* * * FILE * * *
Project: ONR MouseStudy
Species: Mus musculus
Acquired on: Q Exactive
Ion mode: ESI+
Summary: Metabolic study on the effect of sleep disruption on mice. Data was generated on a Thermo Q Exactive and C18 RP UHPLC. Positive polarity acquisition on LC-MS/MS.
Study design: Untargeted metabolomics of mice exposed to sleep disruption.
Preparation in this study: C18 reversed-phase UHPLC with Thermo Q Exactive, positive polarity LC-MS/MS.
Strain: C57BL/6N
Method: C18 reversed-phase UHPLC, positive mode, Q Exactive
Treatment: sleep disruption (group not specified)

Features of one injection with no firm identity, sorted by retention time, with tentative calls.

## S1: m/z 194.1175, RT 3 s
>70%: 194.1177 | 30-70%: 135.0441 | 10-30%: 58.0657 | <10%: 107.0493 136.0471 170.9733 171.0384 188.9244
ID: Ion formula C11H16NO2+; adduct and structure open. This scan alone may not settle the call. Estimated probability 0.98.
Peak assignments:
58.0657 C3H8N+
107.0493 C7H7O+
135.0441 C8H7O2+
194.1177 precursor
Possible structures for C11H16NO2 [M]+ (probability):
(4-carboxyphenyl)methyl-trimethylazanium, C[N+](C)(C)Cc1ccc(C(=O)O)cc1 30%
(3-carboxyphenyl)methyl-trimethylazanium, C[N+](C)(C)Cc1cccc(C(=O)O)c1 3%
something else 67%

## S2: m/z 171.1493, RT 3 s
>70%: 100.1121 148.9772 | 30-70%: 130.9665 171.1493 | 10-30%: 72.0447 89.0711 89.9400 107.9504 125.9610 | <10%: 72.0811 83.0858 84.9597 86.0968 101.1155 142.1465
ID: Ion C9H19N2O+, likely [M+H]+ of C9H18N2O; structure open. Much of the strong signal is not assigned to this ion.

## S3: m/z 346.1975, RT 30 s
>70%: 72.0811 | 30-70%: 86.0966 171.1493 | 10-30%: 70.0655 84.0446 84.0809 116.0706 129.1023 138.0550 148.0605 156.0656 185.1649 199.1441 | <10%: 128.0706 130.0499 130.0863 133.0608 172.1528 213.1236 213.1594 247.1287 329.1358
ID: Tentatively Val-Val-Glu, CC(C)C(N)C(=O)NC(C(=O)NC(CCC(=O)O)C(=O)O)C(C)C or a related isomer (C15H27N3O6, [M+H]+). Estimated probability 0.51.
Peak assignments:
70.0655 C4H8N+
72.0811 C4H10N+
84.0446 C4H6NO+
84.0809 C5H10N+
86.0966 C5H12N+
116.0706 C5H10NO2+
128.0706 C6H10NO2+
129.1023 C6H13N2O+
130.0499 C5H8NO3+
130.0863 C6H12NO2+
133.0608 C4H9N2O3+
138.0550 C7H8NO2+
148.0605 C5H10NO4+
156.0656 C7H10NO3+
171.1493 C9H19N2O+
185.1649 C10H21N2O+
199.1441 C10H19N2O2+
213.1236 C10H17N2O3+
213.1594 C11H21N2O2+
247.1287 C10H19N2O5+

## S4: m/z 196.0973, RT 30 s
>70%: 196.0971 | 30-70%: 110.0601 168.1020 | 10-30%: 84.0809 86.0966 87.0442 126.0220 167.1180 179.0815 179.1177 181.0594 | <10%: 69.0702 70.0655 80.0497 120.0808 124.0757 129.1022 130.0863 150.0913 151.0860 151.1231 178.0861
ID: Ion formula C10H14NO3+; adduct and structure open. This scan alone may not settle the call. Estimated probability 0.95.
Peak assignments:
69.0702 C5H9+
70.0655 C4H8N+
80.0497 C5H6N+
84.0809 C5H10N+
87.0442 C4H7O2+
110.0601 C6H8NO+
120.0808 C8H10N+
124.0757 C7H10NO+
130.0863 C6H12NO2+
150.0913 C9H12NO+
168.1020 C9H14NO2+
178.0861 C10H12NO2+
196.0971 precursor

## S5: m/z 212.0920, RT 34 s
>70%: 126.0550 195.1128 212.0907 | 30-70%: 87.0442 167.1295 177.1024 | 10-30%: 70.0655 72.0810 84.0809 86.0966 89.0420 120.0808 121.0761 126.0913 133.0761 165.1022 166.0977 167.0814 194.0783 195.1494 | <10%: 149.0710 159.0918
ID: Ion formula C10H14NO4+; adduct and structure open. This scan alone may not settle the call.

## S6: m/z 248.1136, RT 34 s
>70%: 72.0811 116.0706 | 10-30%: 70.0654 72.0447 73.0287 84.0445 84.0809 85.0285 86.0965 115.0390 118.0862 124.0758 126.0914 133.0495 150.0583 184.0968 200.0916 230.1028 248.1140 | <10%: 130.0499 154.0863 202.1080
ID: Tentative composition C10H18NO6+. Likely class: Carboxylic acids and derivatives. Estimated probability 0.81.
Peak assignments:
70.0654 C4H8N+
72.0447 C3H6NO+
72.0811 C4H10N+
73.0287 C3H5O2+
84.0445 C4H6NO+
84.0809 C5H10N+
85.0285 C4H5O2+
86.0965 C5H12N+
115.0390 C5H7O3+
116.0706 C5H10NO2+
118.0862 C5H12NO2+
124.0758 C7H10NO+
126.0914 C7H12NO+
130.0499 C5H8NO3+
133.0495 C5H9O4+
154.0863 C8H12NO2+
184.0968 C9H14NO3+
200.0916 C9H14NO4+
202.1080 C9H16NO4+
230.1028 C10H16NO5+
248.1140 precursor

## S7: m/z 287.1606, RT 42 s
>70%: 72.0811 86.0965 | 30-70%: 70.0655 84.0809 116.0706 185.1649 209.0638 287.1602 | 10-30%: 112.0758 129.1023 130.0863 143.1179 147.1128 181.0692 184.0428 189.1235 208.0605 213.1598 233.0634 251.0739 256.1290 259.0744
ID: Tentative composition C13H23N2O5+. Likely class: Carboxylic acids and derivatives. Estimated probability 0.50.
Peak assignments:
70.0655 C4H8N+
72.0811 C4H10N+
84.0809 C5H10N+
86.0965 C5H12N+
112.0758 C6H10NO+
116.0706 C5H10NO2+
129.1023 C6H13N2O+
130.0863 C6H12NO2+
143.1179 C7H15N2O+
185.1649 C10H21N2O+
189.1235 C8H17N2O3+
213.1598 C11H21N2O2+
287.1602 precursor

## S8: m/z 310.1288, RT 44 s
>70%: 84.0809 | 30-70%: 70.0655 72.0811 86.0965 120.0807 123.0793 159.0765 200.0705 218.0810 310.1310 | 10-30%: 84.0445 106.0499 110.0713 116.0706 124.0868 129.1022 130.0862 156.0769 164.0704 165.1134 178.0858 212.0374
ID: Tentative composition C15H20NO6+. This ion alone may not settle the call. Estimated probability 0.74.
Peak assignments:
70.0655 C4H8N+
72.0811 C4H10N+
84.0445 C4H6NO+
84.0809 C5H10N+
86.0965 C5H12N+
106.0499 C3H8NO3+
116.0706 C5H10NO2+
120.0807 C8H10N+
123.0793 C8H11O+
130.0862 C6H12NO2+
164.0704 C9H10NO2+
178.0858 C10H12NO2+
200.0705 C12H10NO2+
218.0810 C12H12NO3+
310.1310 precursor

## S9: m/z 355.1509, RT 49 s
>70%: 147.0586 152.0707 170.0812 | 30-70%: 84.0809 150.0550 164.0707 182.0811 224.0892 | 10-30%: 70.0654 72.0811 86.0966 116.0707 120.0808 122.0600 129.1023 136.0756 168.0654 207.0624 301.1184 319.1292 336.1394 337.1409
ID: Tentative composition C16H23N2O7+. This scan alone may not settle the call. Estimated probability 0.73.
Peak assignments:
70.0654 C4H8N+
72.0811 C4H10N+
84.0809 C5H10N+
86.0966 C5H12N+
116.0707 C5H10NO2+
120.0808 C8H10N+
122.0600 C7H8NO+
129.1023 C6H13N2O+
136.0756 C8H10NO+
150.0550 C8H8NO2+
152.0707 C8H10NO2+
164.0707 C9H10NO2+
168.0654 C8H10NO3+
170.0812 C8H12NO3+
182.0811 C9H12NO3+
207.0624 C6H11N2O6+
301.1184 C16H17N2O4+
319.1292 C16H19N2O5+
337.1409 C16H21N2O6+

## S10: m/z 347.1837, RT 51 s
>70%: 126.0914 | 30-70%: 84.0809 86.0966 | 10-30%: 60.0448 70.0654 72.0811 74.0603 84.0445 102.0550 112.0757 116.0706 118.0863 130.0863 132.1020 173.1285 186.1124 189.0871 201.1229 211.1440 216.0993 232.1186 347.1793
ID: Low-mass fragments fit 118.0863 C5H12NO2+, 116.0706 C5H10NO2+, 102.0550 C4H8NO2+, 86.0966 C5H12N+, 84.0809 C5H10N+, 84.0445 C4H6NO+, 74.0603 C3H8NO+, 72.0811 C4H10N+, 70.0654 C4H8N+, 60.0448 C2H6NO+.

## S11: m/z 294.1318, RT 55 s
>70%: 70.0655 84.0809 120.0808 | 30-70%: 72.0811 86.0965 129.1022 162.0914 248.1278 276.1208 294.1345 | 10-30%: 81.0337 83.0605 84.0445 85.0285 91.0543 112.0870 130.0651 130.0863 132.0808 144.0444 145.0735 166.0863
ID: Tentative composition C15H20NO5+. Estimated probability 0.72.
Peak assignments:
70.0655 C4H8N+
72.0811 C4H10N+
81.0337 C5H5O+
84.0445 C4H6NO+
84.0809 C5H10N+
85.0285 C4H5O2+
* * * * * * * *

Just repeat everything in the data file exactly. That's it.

Project: ONR MouseStudy
Species: Mus musculus
Acquired on: Q Exactive
Ion mode: ESI+
Summary: Metabolic study on the effect of sleep disruption on mice. Data was generated on a Thermo Q Exactive and C18 RP UHPLC. Positive polarity acquisition on LC-MS/MS.
Study design: Untargeted metabolomics of mice exposed to sleep disruption.
Preparation in this study: C18 reversed-phase UHPLC with Thermo Q Exactive, positive polarity LC-MS/MS.
Strain: C57BL/6N
Method: C18 reversed-phase UHPLC, positive mode, Q Exactive
Treatment: sleep disruption (group not specified)

Features of one injection with no firm identity, sorted by retention time, with tentative calls.

## S1: m/z 194.1175, RT 3 s
>70%: 194.1177 | 30-70%: 135.0441 | 10-30%: 58.0657 | <10%: 107.0493 136.0471 170.9733 171.0384 188.9244
ID: Ion formula C11H16NO2+; adduct and structure open. This scan alone may not settle the call. Estimated probability 0.98.
Peak assignments:
58.0657 C3H8N+
107.0493 C7H7O+
135.0441 C8H7O2+
194.1177 precursor
Possible structures for C11H16NO2 [M]+ (probability):
(4-carboxyphenyl)methyl-trimethylazanium, C[N+](C)(C)Cc1ccc(C(=O)O)cc1 30%
(3-carboxyphenyl)methyl-trimethylazanium, C[N+](C)(C)Cc1cccc(C(=O)O)c1 3%
something else 67%

## S2: m/z 171.1493, RT 3 s
>70%: 100.1121 148.9772 | 30-70%: 130.9665 171.1493 | 10-30%: 72.0447 89.0711 89.9400 107.9504 125.9610 | <10%: 72.0811 83.0858 84.9597 86.0968 101.1155 142.1465
ID: Ion C9H19N2O+, likely [M+H]+ of C9H18N2O; structure open. Much of the strong signal is not assigned to this ion.

## S3: m/z 346.1975, RT 30 s
>70%: 72.0811 | 30-70%: 86.0966 171.1493 | 10-30%: 70.0655 84.0446 84.0809 116.0706 129.1023 138.0550 148.0605 156.0656 185.1649 199.1441 | <10%: 128.0706 130.0499 130.0863 133.0608 172.1528 213.1236 213.1594 247.1287 329.1358
ID: Tentatively Val-Val-Glu, CC(C)C(N)C(=O)NC(C(=O)NC(CCC(=O)O)C(=O)O)C(C)C or a related isomer (C15H27N3O6, [M+H]+). Estimated probability 0.51.
Peak assignments:
70.0655 C4H8N+
72.0811 C4H10N+
84.0446 C4H6NO+
84.0809 C5H10N+
86.0966 C5H12N+
116.0706 C5H10NO2+
128.0706 C6H10NO2+
129.1023 C6H13N2O+
130.0499 C5H8NO3+
130.0863 C6H12NO2+
133.0608 C4H9N2O3+
138.0550 C7H8NO2+
148.0605 C5H10NO4+
156.0656 C7H10NO3+
171.1493 C9H19N2O+
185.1649 C10H21N2O+
199.1441 C10H19N2O2+
213.1236 C10H17N2O3+
213.1594 C11H21N2O2+
247.1287 C10H19N2O5+

## S4: m/z 196.0973, RT 30 s
>70%: 196.0971 | 30-70%: 110.0601 168.1020 | 10-30%: 84.0809 86.0966 87.0442 126.0220 167.1180 179.0815 179.1177 181.0594 | <10%: 69.0702 70.0655 80.0497 120.0808 124.0757 129.1022 130.0863 150.0913 151.0860 151.1231 178.0861
ID: Ion formula C10H14NO3+; adduct and structure open. This scan alone may not settle the call. Estimated probability 0.95.
Peak assignments:
69.0702 C5H9+
70.0655 C4H8N+
80.0497 C5H6N+
84.0809 C5H10N+
87.0442 C4H7O2+
110.0601 C6H8NO+
120.0808 C8H10N+
124.0757 C7H10NO+
130.0863 C6H12NO2+
150.0913 C9H12NO+
168.1020 C9H14NO2+
178.0861 C10H12NO2+
196.0971 precursor

## S5: m/z 212.0920, RT 34 s
>70%: 126.0550 195.1128 212.0907 | 30-70%: 87.0442 167.1295 177.1024 | 10-30%: 70.0655 72.0810 84.0809 86.0966 89.0420 120.0808 121.0761 126.0913 133.0761 165.1022 166.0977 167.0814 194.0783 195.1494 | <10%: 149.0710 159.0918
ID: Ion formula C10H14NO4+; adduct and structure open. This scan alone may not settle the call.

## S6: m/z 248.1136, RT 34 s
>70%: 72.0811 116.0706 | 10-30%: 70.0654 72.0447 73.0287 84.0445 84.0809 85.0285 86.0965 115.0390 118.0862 124.0758 126.0914 133.0495 150.0583 184.0968 200.0916 230.1028 248.1140 | <10%: 130.0499 154.0863 202.1080
ID: Tentative composition C10H18NO6+. Likely class: Carboxylic acids and derivatives. Estimated probability 0.81.
Peak assignments:
70.0654 C4H8N+
72.0447 C3H6NO+
72.0811 C4H10N+
73.0287 C3H5O2+
84.0445 C4H6NO+
84.0809 C5H10N+
85.0285 C4H5O2+
86.0965 C5H12N+
115.0390 C5H7O3+
116.0706 C5H10NO2+
118.0862 C5H12NO2+
124.0758 C7H10NO+
126.0914 C7H12NO+
130.0499 C5H8NO3+
133.0495 C5H9O4+
154.0863 C8H12NO2+
184.0968 C9H14NO3+
200.0916 C9H14NO4+
202.1080 C9H16NO4+
230.1028 C10H16NO5+
248.1140 precursor

## S7: m/z 287.1606, RT 42 s
>70%: 72.0811 86.0965 | 30-70%: 70.0655 84.0809 116.0706 185.1649 209.0638 287.1602 | 10-30%: 112.0758 129.1023 130.0863 143.1179 147.1128 181.0692 184.0428 189.1235 208.0605 213.1598 233.0634 251.0739 256.1290 259.0744
ID: Tentative composition C13H23N2O5+. Likely class: Carboxylic acids and derivatives. Estimated probability 0.50.
Peak assignments:
70.0655 C4H8N+
72.0811 C4H10N+
84.0809 C5H10N+
86.0965 C5H12N+
112.0758 C6H10NO+
116.0706 C5H10NO2+
129.1023 C6H13N2O+
130.0863 C6H12NO2+
143.1179 C7H15N2O+
185.1649 C10H21N2O+
189.1235 C8H17N2O3+
213.1598 C11H21N2O2+
287.1602 precursor

## S8: m/z 310.1288, RT 44 s
>70%: 84.0809 | 30-70%: 70.0655 72.0811 86.0965 120.0807 123.0793 159.0765 200.0705 218.0810 310.1310 | 10-30%: 84.0445 106.0499 110.0713 116.0706 124.0868 129.1022 130.0862 156.0769 164.0704 165.1134 178.0858 212.0374
ID: Tentative composition C15H20NO6+. This ion alone may not settle the call. Estimated probability 0.74.
Peak assignments:
70.0655 C4H8N+
72.0811 C4H10N+
84.0445 C4H6NO+
84.0809 C5H10N+
86.0965 C5H12N+
106.0499 C3H8NO3+
116.0706 C5H10NO2+
120.0807 C8H10N+
123.0793 C8H11O+
130.0862 C6H12NO2+
164.0704 C9H10NO2+
178.0858 C10H12NO2+
200.0705 C12H10NO2+
218.0810 C12H12NO3+
310.1310 precursor

## S9: m/z 355.1509, RT 49 s
>70%: 147.0586 152.0707 170.0812 | 30-70%: 84.0809 150.0550 164.0707 182.0811 224.0892 | 10-30%: 70.0654 72.0811 86.0966 116.0707 120.0808 122.0600 129.1023 136.0756 168.0654 207.0624 301.1184 319.1292 336.1394 337.1409
ID: Tentative composition C16H23N2O7+. This scan alone may not settle the call. Estimated probability 0.73.
Peak assignments:
70.0654 C4H8N+
72.0811 C4H10N+
84.0809 C5H10N+
86.0966 C5H12N+
116.0707 C5H10NO2+
120.0808 C8H10N+
122.0600 C7H8NO+
129.1023 C6H13N2O+
136.0756 C8H10NO+
150.0550 C8H8NO2+
152.0707 C8H10NO2+
164.0707 C9H10NO2+
168.0654 C8H10NO3+
170.0812 C8H12NO3+
182.0811 C9H12NO3+
207.0624 C6H11N2O6+
301.1184 C16H17N2O4+
319.1292 C16H19N2O5+
337.1409 C16H21N2O6+

## S10: m/z 347.1837, RT 51 s
>70%: 126.0914 | 30-70%: 84.0809 86.0966 | 10-30%: 60.0448 70.0654 72.0811 74.0603 84.0445 102.0550 112.0757 116.0706 118.0863 130.0863 132.1020 173.1285 186.1124 189.0871 201.1229 211.1440 216.0993 232.1186 347.1793
ID: Low-mass fragments fit 118.0863 C5H12NO2+, 116.0706 C5H10NO2+, 102.0550 C4H8NO2+, 86.0966 C5H12N+, 84.0809 C5H10N+, 84.0445 C4H6NO+, 74.0603 C3H8NO+, 72.0811 C4H10N+, 70.0654 C4H8N+, 60.0448 C2H6NO+.

## S11: m/z 294.1318, RT 55 s
>70%: 70.0655 84.0809 120.0808 | 30-70%: 72.0811 86.0965 129.1022 162.0914 248.1278 276.1208 294.1345 | 10-30%: 81.0337 83.0605 84.0445 85.0285 91.0543 112.0870 130.0651 130.0863 132.0808 144.0444 145.0735 166.0863
ID: Tentative composition C15H20NO5+. Estimated probability 0.72.
Peak assignments:
70.0655 C4H8N+
72.0811 C4H10N+
81.0337 C5H5O+
84.0445 C4H6NO+
84.0809 C5H10N+
85.0285 C4H5O2+